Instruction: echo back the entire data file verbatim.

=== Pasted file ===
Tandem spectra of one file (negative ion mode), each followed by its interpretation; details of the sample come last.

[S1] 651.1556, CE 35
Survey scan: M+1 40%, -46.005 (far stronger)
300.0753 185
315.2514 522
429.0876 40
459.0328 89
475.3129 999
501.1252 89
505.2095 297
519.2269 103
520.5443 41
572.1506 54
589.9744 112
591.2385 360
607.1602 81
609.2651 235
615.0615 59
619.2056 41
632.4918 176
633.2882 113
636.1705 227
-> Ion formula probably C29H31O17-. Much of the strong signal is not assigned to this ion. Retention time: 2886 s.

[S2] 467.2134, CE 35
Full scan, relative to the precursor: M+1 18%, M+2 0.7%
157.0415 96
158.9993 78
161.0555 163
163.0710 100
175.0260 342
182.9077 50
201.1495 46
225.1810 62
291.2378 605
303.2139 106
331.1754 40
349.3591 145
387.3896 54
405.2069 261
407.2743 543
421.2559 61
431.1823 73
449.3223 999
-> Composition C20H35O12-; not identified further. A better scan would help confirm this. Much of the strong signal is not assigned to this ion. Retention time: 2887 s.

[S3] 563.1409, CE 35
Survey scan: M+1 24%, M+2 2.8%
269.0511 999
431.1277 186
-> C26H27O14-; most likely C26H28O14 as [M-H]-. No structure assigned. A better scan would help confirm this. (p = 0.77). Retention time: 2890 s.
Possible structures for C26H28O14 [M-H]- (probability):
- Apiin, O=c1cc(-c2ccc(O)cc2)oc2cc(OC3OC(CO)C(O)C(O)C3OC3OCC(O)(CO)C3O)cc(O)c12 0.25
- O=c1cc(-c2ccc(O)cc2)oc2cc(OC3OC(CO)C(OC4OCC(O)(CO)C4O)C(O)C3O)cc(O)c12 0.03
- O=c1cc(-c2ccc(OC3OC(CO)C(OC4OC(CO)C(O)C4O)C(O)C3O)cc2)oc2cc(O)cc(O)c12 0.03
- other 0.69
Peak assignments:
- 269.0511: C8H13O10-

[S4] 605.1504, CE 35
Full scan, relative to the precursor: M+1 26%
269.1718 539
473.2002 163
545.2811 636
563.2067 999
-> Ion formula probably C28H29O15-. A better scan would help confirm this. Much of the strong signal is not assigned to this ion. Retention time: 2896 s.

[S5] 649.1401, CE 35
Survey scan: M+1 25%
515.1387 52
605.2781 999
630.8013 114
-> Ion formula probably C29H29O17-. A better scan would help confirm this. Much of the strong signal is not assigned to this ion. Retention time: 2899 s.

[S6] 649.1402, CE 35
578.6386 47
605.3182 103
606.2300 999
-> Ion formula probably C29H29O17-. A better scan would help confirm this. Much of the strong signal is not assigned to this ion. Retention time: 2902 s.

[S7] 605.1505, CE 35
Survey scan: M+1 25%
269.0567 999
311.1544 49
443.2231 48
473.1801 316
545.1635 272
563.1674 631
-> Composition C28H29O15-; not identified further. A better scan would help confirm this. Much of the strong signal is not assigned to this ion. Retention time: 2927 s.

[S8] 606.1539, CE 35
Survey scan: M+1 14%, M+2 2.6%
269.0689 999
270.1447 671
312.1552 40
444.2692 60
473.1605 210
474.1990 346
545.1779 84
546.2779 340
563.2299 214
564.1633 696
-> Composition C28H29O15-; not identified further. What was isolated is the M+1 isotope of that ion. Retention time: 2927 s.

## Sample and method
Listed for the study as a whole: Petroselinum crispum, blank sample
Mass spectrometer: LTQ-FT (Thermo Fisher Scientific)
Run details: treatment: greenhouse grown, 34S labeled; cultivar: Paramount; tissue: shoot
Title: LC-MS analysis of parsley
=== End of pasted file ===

Tandem spectra of one file (negative ion mode), each followed by its interpretation; details of the sample come last.

[S1] 651.1556, CE 35
Survey scan: M+1 40%, -46.005 (far stronger)
300.0753 185
315.2514 522
429.0876 40
459.0328 89
475.3129 999
501.1252 89
505.2095 297
519.2269 103
520.5443 41
572.1506 54
589.9744 112
591.2385 360
607.1602 81
609.2651 235
615.0615 59
619.2056 41
632.4918 176
633.2882 113
636.1705 227
-> Ion formula probably C29H31O17-. Much of the strong signal is not assigned to this ion. Retention time: 2886 s.

[S2] 467.2134, CE 35
Full scan, relative to the precursor: M+1 18%, M+2 0.7%
157.0415 96
158.9993 78
161.0555 163
163.0710 100
175.0260 342
182.9077 50
201.1495 46
225.1810 62
291.2378 605
303.2139 106
331.1754 40
349.3591 145
387.3896 54
405.2069 261
407.2743 543
421.2559 61
431.1823 73
449.3223 999
-> Composition C20H35O12-; not identified further. A better scan would help confirm this. Much of the strong signal is not assigned to this ion. Retention time: 2887 s.

[S3] 563.1409, CE 35
Survey scan: M+1 24%, M+2 2.8%
269.0511 999
431.1277 186
-> C26H27O14-; most likely C26H28O14 as [M-H]-. No structure assigned. A better scan would help confirm this. (p = 0.77). Retention time: 2890 s.
Possible structures for C26H28O14 [M-H]- (probability):
- Apiin, O=c1cc(-c2ccc(O)cc2)oc2cc(OC3OC(CO)C(O)C(O)C3OC3OCC(O)(CO)C3O)cc(O)c12 0.25
- O=c1cc(-c2ccc(O)cc2)oc2cc(OC3OC(CO)C(OC4OCC(O)(CO)C4O)C(O)C3O)cc(O)c12 0.03
- O=c1cc(-c2ccc(OC3OC(CO)C(OC4OC(CO)C(O)C4O)C(O)C3O)cc2)oc2cc(O)cc(O)c12 0.03
- other 0.69
Peak assignments:
- 269.0511: C8H13O10-

[S4] 605.1504, CE 35
Full scan, relative to the precursor: M+1 26%
269.1718 539
473.2002 163
545.2811 636
563.2067 999
-> Ion formula probably C28H29O15-. A better scan would help confirm this. Much of the strong signal is not assigned to this ion. Retention time: 2896 s.

[S5] 649.1401, CE 35
Survey scan: M+1 25%
515.1387 52
605.2781 999
630.8013 114
-> Ion formula probably C29H29O17-. A better scan would help confirm this. Much of the strong signal is not assigned to this ion. Retention time: 2899 s.

[S6] 649.1402, CE 35
578.6386 47
605.3182 103
606.2300 999
-> Ion formula probably C29H29O17-. A better scan would help confirm this. Much of the strong signal is not assigned to this ion. Retention time: 2902 s.

[S7] 605.1505, CE 35
Survey scan: M+1 25%
269.0567 999
311.1544 49
443.2231 48
473.1801 316
545.1635 272
563.1674 631
-> Composition C28H29O15-; not identified further. A better scan would help confirm this. Much of the strong signal is not assigned to this ion. Retention time: 2927 s.

[S8] 606.1539, CE 35
Survey scan: M+1 14%, M+2 2.6%
269.0689 999
270.1447 671
312.1552 40
444.2692 60
473.1605 210
474.1990 346
545.1779 84
546.2779 340
563.2299 214
564.1633 696
-> Composition C28H29O15-; not identified further. What was isolated is the M+1 isotope of that ion. Retention time: 2927 s.

## Sample and method
Listed for the study as a whole: Petroselinum crispum, blank sample
Mass spectrometer: LTQ-FT (Thermo Fisher Scientific)
Run details: treatment: greenhouse grown, 34S labeled; cultivar: Paramount; tissue: shoot
Title: LC-MS analysis of parsley